KEY POINTS

  • Walgreens just learned about a "vaccine mix-up" at one of its stores in North Carolina
  • There have been other mix-ups amid the COVID-19 vaccine roll-out 
  • North Carolina is seeing a "leveling" of COVID trends after weeks of declines

Some people in Monroe, North Carolina, were forced to retake their COVID-19 shots after a Walgreens pharmacy store mix-up.

Walgreens recently learned a "limited" number of people got saline injections instead of the COVID vaccine at one of their stores, company spokesperson Rebekah Pajak told McClatchy News in a statement Sunday, The Charlotte Observer reported. While it's unclear just how many people were mistakenly administered with saline, she said that the company has already contacted all the patients.

The statement further said that some of the people affected were already able to return to the store, where they finally got the right inoculation. They will also receive the second dose at the "appropriate time." 

Walgreens did not specify which store was involved in the mix-up and how it happened, but it is already investigating the incident to make sure it won't happen again.

There have been quite a few mix-ups recently amid the massive COVID-19 vaccine roll-out. For instance, a man in West Lebanon, New Hampshire last week mistakenly received two doses of the vaccine but from different brands, the first being the Moderna vaccine and the second being Pfizer.

In another case, an Ohio man received two doses of the Moderna vaccine just a few hours apart on the same day. He was reportedly mistaken for another man who had the same name.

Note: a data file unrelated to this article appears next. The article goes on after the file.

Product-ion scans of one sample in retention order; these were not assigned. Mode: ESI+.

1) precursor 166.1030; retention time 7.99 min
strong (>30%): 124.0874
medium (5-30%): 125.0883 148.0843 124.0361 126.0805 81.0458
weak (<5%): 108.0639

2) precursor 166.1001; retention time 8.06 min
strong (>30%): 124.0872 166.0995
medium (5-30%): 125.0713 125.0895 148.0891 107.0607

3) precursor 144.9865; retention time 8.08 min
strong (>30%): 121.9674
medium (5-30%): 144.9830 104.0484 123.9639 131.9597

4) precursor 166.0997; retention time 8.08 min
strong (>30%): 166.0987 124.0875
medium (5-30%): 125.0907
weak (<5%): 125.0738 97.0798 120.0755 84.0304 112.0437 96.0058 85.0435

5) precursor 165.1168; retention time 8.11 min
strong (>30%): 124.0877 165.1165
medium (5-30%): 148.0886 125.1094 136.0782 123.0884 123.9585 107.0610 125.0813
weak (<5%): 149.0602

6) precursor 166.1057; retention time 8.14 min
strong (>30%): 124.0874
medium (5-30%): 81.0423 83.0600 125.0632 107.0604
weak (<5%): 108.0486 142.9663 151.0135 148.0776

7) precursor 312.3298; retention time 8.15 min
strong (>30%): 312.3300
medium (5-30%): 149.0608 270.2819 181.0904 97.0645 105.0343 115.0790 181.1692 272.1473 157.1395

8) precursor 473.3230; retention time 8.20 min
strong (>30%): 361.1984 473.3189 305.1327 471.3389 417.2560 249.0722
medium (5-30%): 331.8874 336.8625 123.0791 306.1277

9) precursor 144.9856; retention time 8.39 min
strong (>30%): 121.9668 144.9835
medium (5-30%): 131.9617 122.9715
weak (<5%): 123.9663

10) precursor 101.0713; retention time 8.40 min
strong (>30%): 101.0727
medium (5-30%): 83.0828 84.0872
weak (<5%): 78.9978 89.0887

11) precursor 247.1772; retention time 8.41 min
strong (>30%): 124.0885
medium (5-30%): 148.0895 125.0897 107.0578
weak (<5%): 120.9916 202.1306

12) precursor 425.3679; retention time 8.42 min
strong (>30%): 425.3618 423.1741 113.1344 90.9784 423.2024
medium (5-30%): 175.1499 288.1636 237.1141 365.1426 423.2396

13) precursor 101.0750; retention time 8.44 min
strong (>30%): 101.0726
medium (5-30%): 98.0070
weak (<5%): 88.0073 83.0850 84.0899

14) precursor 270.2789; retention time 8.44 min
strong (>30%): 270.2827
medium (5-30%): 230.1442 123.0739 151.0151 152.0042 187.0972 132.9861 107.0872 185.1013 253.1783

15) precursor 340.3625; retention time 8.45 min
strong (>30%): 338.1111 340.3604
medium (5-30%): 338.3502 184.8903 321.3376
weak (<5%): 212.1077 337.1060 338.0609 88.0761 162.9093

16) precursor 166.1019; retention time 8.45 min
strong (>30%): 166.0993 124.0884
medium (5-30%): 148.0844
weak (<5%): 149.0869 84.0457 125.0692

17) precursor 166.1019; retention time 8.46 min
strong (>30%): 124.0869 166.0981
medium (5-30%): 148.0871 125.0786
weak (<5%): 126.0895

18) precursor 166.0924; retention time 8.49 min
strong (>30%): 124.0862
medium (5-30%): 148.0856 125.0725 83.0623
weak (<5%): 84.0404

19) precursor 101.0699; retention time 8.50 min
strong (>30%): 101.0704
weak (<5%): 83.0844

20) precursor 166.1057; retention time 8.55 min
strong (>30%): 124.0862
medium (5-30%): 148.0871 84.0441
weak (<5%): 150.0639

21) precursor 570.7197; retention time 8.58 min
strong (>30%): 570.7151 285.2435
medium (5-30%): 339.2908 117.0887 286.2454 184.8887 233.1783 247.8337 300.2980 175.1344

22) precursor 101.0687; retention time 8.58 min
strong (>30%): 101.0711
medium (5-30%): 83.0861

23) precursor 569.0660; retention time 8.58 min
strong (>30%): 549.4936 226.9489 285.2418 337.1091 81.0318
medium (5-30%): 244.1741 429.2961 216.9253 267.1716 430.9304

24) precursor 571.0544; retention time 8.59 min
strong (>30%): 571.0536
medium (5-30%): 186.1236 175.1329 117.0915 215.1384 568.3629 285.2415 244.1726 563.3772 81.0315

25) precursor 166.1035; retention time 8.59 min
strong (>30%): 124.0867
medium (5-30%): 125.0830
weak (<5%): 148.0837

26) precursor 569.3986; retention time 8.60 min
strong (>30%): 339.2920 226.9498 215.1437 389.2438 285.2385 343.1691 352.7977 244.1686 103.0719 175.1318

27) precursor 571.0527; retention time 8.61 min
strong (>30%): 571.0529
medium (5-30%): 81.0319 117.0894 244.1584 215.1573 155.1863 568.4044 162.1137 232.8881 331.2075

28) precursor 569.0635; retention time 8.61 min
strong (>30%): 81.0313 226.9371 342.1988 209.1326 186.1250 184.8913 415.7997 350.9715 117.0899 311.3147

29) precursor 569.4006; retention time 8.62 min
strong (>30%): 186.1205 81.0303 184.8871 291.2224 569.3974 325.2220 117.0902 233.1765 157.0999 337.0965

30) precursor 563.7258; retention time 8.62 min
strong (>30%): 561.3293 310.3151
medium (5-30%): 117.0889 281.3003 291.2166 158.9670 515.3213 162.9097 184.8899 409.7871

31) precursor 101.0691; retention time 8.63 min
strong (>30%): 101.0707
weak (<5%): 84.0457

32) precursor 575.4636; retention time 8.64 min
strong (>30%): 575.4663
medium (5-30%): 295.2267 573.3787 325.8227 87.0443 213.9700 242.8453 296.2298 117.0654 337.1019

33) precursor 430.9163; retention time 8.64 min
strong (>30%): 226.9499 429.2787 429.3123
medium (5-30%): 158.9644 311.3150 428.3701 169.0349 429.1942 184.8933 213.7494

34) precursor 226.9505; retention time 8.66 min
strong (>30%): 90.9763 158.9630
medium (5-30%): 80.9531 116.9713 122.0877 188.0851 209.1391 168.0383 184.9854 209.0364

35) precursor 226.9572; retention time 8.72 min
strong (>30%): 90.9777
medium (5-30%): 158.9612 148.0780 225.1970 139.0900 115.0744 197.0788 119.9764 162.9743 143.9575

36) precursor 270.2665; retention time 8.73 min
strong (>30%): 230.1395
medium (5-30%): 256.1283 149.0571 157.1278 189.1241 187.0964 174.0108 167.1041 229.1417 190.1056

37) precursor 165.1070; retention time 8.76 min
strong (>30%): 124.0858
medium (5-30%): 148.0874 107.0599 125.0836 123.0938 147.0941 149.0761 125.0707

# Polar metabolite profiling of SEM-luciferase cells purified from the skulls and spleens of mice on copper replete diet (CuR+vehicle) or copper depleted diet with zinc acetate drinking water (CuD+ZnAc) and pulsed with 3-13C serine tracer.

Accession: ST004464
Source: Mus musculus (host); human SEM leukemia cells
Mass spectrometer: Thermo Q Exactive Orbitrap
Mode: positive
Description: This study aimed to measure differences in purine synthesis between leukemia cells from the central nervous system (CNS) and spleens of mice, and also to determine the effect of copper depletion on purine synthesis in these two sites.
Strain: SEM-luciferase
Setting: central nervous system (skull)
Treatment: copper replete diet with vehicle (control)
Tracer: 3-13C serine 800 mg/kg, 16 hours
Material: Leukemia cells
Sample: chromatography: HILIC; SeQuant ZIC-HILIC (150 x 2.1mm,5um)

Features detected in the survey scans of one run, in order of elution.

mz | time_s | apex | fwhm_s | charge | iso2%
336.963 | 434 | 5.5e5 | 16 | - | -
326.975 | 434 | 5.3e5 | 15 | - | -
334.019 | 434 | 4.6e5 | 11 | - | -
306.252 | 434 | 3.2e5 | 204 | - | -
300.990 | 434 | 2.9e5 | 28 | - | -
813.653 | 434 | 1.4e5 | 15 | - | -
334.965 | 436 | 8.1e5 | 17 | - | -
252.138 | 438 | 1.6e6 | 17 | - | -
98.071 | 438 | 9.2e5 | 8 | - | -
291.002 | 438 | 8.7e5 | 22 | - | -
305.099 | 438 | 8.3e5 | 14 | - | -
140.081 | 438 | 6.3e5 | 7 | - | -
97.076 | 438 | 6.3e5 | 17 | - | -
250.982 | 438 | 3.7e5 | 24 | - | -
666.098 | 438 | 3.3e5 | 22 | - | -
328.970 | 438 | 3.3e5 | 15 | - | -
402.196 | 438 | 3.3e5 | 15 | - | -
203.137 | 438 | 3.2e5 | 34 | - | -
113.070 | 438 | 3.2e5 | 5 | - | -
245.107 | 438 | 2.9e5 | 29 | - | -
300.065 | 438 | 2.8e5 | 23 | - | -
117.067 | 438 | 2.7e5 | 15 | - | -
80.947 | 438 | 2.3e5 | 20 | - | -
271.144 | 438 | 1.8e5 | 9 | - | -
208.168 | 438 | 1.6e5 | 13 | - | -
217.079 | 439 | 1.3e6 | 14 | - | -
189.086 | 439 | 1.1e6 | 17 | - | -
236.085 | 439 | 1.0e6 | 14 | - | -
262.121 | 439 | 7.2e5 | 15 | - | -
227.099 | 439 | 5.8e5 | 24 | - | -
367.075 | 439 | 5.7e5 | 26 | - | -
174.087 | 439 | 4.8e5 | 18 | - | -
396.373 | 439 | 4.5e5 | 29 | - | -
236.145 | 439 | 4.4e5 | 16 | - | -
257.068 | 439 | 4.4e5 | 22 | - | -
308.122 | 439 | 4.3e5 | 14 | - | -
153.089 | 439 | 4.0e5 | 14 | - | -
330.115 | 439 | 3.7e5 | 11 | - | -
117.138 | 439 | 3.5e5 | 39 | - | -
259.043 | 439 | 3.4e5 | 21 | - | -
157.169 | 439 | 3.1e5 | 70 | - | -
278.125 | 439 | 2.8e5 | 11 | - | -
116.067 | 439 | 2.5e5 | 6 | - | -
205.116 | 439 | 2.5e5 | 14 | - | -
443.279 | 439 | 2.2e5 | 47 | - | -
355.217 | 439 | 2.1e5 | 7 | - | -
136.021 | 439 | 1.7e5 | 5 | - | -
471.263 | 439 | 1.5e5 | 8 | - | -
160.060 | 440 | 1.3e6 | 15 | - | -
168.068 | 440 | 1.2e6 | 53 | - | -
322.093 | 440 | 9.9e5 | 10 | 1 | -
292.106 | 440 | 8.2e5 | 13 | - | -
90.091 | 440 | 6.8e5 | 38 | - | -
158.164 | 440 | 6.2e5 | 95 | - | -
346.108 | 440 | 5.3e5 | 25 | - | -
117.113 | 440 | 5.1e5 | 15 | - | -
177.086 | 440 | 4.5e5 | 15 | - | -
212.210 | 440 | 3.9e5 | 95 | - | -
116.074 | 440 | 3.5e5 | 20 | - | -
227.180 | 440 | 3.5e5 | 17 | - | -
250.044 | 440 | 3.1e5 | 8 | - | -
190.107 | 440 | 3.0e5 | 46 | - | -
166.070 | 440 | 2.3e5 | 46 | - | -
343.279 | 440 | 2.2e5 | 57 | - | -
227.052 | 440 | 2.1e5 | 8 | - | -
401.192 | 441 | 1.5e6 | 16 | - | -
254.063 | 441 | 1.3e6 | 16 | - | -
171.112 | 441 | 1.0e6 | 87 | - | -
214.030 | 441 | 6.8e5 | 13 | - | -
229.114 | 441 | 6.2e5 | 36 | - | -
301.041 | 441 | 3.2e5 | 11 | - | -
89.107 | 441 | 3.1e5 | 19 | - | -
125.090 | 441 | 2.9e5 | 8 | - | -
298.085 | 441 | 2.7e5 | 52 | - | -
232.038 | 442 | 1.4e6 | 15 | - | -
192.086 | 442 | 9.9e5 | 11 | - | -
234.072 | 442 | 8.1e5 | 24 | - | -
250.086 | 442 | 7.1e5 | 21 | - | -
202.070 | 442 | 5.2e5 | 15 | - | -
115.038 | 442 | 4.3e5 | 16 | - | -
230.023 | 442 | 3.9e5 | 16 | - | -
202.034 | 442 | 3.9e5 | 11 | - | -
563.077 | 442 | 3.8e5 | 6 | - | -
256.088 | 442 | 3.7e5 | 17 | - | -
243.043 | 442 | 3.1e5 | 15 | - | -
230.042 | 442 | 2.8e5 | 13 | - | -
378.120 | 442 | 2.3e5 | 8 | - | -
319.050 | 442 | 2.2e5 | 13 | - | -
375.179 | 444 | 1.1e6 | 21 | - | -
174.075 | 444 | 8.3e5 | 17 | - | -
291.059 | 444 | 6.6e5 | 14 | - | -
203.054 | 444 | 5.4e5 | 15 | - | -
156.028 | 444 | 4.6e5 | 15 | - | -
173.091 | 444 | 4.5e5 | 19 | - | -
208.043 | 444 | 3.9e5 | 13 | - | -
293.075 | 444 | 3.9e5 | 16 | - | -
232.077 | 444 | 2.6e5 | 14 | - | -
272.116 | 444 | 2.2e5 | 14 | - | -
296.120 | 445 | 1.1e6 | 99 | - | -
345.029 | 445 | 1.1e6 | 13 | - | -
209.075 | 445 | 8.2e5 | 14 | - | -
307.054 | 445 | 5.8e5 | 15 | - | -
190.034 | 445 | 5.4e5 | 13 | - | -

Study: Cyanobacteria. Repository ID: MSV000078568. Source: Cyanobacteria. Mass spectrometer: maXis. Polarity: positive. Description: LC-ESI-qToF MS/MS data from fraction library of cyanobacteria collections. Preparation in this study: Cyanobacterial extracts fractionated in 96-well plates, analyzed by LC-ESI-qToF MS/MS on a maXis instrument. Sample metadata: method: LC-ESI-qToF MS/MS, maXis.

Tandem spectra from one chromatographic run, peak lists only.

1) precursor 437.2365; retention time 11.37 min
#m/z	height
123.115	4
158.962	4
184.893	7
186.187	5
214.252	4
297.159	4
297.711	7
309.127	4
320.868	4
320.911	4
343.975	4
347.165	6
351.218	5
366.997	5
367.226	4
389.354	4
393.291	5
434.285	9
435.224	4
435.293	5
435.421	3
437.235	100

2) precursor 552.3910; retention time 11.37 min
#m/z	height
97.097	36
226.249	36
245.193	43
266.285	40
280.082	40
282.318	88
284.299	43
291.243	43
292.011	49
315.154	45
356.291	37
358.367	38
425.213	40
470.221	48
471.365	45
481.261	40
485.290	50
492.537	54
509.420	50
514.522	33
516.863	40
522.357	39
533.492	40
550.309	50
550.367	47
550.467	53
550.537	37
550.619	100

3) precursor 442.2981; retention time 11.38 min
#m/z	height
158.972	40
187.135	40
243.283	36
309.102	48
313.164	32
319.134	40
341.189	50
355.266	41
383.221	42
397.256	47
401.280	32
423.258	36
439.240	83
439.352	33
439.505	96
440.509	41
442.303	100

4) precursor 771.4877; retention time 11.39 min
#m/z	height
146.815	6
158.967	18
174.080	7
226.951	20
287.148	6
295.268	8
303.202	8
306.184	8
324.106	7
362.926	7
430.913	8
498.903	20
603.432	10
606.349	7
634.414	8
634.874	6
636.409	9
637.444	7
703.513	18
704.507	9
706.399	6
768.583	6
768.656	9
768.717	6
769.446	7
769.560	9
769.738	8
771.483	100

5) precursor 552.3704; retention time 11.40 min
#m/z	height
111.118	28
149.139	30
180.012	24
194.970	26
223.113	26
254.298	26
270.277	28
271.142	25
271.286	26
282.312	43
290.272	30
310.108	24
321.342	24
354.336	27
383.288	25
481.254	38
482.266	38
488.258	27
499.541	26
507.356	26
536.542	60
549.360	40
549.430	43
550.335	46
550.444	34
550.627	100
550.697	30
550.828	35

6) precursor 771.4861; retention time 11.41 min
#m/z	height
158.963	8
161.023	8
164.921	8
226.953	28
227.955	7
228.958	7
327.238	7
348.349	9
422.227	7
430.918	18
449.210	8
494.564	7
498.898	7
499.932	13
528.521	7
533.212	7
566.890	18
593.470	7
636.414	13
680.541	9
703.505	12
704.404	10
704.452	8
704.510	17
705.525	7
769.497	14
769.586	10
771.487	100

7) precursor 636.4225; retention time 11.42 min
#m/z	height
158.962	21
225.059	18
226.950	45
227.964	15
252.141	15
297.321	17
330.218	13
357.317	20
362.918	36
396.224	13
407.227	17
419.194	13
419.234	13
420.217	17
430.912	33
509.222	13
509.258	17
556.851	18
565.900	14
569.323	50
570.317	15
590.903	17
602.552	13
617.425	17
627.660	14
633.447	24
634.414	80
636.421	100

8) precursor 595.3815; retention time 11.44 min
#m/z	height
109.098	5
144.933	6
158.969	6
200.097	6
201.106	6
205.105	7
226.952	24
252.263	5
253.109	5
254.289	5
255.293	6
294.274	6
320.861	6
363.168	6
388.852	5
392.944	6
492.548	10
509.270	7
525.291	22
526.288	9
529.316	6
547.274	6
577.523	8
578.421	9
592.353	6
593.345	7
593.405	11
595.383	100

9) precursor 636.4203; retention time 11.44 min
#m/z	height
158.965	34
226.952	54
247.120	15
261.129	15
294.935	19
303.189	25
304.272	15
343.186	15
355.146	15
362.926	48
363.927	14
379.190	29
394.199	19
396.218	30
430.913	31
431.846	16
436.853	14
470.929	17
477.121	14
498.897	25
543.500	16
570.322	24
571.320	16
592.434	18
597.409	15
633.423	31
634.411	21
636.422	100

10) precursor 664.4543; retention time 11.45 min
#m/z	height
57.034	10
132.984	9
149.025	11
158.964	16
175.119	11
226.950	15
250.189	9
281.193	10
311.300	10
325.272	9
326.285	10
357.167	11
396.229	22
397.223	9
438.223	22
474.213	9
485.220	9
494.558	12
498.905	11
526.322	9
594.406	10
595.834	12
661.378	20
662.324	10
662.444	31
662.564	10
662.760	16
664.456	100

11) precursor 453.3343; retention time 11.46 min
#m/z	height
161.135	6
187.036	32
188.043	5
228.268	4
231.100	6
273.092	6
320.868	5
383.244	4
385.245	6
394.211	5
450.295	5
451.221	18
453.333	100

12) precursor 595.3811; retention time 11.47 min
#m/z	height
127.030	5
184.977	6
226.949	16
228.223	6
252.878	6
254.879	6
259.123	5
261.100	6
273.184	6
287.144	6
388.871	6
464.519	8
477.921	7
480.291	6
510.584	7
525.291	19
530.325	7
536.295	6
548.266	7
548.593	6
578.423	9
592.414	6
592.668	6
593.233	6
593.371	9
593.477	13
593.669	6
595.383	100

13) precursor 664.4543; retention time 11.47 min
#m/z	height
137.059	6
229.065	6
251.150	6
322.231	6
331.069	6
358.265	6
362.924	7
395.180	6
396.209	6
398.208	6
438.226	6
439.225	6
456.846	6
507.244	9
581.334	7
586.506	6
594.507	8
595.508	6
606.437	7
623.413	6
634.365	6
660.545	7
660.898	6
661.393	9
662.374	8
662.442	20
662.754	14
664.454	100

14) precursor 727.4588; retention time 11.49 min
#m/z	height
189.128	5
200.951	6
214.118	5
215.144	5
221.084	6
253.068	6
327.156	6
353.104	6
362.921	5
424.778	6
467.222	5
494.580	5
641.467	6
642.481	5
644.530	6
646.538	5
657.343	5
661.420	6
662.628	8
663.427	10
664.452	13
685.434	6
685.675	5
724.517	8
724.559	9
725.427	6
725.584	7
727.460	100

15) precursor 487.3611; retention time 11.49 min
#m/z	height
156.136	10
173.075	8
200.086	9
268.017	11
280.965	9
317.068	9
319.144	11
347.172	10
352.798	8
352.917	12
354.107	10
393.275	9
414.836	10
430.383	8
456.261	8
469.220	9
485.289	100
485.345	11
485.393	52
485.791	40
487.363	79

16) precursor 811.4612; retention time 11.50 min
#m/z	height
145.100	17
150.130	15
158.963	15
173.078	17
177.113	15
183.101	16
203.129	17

COVID-19 In North Carolina

As of April 16, North Carolina has logged a total of 943,693 COVID-19 cases and over 12,300 deaths, according to the North Carolina Department of Health and Human Services (NCDHHS). Among its adult population, 33.3% are already fully vaccinated.

In the April 16 press release on the state of COVID-19, the NCDHHS noted a "leveling" of trends after weeks of seeing declines. Nonetheless, even if the numbers are still lower than the January peak after the holidays, the NCDHHS noted "substantial community spread," with the data showing "concerning" increases in cases among young adults.

"We want to see our trends in new cases, hospitalizations and percent positive of tests decline again," NCDHHS Secretary Mandy K. Cohen, M.D., said in the news release. "The best way we can do that is by having as many people get vaccinated as quickly as possible and keep wearing our masks when out in public."

covid vaccine A representational image of a vaccine is pictured. Photo: AFP / Damien MEYER